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Experimental obstructive cholestasis: the wound-like inflammatory liver response

María-Angeles Aller1, Jorge-Luis Arias2, Jose García-Domínguez3, Jose-Ignacio Arias4, Manuel Durán5 and Jaime Arias1*

Author Affiliations

1 Department of Surgery I, School of Medicine, Complutense University of Madrid, Spain

2 Neurosciences Laboratory, School of Psychology, University of Oviedo, Asturias, Spain

3 Plastic and Reconstructive Surgery Unit, Getafe Hospital, Madrid, Spain

4 General Surgery Unit, Monte Naranco Hospital, Oviedo, Consejería de Salud y Servicios Sanitarios, Principado de Asturias, Spain

5 Health Sciences School, King Juan Carlos University, Madrid, Spain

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Fibrogenesis & Tissue Repair 2008, 1:6  doi:10.1186/1755-1536-1-6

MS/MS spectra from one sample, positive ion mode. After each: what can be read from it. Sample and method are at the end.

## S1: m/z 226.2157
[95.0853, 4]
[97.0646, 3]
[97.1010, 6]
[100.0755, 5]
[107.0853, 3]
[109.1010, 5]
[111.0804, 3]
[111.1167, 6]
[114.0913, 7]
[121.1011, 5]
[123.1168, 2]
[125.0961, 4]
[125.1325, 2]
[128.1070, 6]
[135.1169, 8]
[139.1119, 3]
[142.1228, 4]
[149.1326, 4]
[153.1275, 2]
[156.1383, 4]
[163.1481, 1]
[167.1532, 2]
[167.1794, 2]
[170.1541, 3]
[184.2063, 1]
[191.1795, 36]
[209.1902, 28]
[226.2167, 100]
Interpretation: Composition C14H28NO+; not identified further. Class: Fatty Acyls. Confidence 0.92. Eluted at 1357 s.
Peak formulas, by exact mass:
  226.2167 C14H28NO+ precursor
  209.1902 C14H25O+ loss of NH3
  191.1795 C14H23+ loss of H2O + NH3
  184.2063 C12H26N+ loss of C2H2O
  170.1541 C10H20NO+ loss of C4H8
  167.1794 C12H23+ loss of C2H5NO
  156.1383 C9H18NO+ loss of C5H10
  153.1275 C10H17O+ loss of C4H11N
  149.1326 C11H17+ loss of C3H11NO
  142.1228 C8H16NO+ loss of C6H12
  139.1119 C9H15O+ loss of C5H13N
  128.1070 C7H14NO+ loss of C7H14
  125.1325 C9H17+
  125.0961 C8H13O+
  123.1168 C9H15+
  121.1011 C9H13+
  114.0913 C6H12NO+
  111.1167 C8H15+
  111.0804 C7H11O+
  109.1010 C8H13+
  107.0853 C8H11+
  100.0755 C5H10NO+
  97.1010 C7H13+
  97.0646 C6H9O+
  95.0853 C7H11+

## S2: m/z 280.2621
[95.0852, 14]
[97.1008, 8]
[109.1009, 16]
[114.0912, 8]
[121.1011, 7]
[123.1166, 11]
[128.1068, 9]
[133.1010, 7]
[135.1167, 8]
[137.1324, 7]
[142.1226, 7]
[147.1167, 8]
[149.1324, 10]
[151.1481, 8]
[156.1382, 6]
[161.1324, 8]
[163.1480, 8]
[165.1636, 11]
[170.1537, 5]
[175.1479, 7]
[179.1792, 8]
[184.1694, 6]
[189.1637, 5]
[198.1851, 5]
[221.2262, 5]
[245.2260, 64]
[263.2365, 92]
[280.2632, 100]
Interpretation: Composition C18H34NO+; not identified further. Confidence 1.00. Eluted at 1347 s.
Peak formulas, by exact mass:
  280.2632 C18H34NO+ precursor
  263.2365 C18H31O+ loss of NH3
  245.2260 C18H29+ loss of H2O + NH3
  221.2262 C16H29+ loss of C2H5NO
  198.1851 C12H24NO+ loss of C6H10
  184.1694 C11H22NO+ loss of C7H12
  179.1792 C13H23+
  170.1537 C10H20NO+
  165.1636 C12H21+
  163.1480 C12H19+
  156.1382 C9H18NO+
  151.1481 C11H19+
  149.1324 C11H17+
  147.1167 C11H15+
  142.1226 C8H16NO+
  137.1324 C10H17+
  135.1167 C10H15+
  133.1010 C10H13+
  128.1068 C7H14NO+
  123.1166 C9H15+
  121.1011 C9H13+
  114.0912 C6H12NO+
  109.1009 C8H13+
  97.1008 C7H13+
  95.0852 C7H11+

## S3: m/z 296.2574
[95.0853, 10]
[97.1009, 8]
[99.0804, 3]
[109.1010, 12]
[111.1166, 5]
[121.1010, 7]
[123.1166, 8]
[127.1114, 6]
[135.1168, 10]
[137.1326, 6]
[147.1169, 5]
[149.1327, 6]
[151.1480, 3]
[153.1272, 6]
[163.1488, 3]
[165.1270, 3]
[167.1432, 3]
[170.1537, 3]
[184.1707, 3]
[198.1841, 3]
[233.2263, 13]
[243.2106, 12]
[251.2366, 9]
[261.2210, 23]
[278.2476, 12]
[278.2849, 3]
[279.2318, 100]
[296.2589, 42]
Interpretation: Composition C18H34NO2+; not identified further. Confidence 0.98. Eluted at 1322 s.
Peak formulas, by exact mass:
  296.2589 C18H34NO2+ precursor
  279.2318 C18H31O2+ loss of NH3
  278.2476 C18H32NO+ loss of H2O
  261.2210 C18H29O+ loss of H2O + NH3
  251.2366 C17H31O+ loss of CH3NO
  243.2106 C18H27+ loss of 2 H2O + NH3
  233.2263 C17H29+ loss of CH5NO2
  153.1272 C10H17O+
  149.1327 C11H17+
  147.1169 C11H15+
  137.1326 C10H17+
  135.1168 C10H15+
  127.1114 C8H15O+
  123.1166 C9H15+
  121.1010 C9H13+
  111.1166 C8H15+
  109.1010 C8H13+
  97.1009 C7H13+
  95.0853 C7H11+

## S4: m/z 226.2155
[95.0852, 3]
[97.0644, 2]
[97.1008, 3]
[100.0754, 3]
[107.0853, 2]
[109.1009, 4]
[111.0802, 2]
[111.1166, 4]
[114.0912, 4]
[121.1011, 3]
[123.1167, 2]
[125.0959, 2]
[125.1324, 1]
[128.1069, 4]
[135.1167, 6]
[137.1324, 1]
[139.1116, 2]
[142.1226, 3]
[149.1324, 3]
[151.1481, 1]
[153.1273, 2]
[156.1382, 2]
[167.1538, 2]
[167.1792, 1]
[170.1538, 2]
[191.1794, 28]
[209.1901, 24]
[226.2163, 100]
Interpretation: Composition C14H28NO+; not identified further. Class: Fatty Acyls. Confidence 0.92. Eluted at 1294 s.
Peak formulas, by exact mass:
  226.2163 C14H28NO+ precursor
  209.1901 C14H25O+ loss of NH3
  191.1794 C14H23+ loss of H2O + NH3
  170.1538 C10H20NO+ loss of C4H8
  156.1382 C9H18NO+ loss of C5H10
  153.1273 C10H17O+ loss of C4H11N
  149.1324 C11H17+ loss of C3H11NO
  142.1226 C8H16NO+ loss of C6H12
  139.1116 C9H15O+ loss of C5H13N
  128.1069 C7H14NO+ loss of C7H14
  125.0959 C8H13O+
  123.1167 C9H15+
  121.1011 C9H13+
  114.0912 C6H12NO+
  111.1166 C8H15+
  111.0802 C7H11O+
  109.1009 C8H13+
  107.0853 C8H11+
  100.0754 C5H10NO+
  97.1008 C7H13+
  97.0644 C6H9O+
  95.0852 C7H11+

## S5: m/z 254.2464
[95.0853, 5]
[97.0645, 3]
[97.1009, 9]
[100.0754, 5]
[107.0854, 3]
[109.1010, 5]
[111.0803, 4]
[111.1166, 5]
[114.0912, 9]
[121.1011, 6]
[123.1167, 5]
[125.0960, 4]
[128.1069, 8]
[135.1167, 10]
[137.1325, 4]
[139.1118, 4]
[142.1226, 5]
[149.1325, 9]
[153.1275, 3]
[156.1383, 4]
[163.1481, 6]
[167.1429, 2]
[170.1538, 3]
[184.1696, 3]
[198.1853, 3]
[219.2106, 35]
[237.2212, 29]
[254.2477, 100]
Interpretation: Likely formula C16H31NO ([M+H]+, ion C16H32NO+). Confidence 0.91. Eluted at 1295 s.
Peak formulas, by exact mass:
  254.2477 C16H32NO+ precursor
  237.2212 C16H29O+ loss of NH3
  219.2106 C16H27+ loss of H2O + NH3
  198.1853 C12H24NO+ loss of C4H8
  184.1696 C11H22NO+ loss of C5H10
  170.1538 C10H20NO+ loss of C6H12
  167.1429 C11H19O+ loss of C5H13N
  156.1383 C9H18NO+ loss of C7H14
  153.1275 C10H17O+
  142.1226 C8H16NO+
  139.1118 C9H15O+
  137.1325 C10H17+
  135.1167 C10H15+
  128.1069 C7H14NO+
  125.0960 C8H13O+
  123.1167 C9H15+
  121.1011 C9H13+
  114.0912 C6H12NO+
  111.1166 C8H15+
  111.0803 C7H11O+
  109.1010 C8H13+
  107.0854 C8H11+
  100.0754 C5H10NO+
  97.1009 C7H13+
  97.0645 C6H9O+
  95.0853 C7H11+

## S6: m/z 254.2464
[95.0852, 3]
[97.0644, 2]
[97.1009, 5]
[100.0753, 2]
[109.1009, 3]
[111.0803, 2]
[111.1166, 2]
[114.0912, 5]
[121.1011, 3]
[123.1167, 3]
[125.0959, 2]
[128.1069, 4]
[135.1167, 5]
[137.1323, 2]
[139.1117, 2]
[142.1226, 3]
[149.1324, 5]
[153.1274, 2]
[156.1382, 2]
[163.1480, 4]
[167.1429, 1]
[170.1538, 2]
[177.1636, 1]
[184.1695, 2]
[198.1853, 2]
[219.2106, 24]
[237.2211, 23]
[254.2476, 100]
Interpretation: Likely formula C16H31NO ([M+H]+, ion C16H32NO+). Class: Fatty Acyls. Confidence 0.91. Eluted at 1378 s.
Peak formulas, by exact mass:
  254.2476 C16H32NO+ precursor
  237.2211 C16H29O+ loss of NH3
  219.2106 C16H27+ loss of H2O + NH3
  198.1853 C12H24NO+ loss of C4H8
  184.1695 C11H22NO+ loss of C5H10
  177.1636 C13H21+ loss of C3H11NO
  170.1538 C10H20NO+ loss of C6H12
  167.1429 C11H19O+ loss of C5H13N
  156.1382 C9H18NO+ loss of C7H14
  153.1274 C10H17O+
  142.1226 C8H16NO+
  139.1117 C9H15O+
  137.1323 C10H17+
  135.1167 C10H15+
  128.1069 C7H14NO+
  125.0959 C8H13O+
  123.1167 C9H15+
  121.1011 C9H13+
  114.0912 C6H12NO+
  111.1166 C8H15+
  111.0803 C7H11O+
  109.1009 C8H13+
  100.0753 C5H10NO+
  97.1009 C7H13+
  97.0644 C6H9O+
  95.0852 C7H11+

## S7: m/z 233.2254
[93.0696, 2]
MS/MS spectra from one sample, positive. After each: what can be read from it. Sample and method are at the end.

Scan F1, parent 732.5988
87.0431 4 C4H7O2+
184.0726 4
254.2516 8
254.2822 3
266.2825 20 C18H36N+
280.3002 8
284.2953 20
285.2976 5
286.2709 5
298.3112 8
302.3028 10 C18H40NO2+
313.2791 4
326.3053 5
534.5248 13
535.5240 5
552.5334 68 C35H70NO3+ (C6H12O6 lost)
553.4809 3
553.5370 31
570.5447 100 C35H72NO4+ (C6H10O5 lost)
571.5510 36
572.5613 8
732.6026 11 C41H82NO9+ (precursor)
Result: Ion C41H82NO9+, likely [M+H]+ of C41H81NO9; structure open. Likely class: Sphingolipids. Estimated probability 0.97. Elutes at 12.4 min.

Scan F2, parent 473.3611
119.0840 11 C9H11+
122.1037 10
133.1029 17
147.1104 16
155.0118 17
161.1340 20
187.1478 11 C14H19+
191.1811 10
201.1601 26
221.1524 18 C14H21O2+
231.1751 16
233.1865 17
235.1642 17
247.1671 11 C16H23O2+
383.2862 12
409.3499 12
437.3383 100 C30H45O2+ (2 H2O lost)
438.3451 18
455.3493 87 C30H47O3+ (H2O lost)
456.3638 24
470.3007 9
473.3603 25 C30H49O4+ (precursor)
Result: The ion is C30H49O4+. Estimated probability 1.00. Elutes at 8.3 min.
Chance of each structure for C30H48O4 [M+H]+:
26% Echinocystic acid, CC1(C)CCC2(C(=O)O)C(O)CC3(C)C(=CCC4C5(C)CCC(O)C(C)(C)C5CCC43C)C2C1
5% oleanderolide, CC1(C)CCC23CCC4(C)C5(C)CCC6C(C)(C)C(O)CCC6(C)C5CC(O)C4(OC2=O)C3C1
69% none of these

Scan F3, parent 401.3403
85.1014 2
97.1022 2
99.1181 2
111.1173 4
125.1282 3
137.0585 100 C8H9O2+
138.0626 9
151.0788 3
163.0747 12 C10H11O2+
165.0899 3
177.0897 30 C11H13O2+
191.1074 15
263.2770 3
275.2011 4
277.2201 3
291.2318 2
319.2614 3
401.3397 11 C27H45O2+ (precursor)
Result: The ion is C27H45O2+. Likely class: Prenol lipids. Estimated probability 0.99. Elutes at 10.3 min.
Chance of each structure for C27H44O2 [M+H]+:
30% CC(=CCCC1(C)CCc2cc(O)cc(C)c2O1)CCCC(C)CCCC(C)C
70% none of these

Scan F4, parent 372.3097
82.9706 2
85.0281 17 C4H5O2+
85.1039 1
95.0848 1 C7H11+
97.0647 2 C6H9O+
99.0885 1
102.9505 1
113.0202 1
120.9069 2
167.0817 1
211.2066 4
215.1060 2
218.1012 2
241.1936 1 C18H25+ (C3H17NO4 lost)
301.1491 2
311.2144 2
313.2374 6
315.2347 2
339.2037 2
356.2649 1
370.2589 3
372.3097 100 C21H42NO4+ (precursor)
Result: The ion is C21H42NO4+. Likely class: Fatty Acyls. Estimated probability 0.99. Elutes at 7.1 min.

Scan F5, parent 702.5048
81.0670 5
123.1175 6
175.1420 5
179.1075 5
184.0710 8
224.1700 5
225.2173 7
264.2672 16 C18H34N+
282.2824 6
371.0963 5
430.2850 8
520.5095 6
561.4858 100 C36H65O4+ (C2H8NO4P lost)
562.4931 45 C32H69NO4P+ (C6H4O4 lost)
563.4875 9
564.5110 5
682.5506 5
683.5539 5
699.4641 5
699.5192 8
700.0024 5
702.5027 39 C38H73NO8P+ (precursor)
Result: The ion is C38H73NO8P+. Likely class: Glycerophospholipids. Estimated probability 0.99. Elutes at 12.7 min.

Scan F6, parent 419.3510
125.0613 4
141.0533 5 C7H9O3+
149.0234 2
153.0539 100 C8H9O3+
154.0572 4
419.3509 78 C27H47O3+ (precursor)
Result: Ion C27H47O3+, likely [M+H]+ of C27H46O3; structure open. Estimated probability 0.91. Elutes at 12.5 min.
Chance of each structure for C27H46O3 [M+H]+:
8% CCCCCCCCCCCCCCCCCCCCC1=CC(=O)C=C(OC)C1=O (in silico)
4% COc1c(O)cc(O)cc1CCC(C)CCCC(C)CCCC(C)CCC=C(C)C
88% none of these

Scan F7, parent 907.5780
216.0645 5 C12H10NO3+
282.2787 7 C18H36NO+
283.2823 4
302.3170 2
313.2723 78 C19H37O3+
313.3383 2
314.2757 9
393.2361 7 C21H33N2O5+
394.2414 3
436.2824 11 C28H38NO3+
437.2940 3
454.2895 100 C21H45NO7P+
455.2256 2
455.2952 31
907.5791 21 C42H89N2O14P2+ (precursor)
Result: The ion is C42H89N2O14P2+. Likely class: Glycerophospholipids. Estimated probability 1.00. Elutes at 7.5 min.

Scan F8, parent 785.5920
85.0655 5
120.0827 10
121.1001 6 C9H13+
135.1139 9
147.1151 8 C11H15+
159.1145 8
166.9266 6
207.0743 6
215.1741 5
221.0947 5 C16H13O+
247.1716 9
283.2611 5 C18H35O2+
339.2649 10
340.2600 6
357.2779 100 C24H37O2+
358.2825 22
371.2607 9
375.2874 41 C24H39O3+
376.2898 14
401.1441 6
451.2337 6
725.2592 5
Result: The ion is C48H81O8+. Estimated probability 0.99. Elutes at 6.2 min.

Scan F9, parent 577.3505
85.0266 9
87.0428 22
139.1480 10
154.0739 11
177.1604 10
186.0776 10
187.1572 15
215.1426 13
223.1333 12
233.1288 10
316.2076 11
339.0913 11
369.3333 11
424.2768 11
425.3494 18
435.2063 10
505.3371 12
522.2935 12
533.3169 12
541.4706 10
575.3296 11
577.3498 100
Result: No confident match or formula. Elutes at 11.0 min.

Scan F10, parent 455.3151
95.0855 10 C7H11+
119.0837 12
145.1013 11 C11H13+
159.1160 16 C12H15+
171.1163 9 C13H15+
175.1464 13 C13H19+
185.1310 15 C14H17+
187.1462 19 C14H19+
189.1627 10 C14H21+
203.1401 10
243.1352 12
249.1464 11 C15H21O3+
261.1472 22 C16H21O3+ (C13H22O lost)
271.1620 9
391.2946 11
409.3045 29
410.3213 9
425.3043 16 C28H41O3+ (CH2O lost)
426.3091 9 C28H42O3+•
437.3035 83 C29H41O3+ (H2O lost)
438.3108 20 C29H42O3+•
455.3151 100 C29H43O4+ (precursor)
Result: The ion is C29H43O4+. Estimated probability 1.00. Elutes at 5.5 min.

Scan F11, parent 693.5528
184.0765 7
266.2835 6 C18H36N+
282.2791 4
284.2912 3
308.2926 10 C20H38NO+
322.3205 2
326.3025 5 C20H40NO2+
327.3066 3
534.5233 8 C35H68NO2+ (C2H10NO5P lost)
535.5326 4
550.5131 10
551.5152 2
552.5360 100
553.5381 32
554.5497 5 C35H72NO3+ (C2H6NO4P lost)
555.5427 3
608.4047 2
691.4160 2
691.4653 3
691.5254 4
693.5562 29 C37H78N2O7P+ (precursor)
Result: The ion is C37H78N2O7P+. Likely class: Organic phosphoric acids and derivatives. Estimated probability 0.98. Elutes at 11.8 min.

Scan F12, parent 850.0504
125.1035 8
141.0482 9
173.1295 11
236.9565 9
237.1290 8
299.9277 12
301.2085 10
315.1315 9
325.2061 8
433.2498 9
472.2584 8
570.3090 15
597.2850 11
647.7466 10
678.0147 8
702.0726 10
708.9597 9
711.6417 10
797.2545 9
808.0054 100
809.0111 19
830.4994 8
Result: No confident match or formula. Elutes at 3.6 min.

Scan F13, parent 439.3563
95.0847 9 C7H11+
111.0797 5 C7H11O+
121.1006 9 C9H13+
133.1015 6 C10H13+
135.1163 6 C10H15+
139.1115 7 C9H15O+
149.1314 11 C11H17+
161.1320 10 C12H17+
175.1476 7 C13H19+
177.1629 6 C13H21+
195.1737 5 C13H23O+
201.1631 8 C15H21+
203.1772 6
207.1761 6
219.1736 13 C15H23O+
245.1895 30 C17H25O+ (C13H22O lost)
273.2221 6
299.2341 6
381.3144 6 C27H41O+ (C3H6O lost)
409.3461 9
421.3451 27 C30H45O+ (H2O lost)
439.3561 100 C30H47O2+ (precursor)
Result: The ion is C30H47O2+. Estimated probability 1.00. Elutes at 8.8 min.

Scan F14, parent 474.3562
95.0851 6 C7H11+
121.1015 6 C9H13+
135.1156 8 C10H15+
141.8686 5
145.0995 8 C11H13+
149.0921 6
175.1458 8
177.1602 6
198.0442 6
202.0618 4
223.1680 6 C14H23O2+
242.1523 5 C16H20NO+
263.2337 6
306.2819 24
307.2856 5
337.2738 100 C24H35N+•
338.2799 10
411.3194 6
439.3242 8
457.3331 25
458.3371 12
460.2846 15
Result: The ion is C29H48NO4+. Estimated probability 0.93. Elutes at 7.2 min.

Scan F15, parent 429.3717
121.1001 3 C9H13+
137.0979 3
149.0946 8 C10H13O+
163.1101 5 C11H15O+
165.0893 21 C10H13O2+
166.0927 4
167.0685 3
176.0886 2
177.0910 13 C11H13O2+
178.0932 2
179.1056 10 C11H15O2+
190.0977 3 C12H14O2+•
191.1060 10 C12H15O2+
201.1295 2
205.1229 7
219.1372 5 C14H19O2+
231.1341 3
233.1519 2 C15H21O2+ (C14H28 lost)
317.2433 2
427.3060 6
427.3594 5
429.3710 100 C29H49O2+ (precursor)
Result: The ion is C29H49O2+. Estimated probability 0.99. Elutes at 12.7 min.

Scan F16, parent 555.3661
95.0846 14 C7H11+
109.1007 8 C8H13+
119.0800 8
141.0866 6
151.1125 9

Published: 3 November 2008


Obstructive cholestasis causes hepatic cirrhosis and portal hypertension. The pathophysiological mechanisms involved in the development of liver disease are multiple and linked. We propose grouping these mechanisms according to the three phenotypes mainly expressed in the interstitial space in order to integrate them.

Experimental extrahepatic cholestasis is the model most frequently used to study obstructive cholestasis. The early liver interstitial alterations described in these experimental models would produce an ischemia/reperfusion phenotype with oxidative and nitrosative stress. Then, the hyperexpression of a leukocytic phenotype, in which Kupffer cells and neutrophils participate, would induce enzymatic stress. And finally, an angiogenic phenotype, responsible for peribiliary plexus development with sinusoidal arterialization, occurs. In addition, an intense cholangiocyte proliferation, which acquires neuroendocrine abilities, stands out. This histopathological finding is also associated with fibrosis.

It is proposed that the sequence of these inflammatory phenotypes, perhaps with a trophic meaning, ultimately produces a benign tumoral biliary process – although it poses severe hepatocytic insufficiency. Moreover, the persistence of this benign tumor disease would induce a higher degree of dedifferentiation and autonomy and, therefore, its malign degeneration.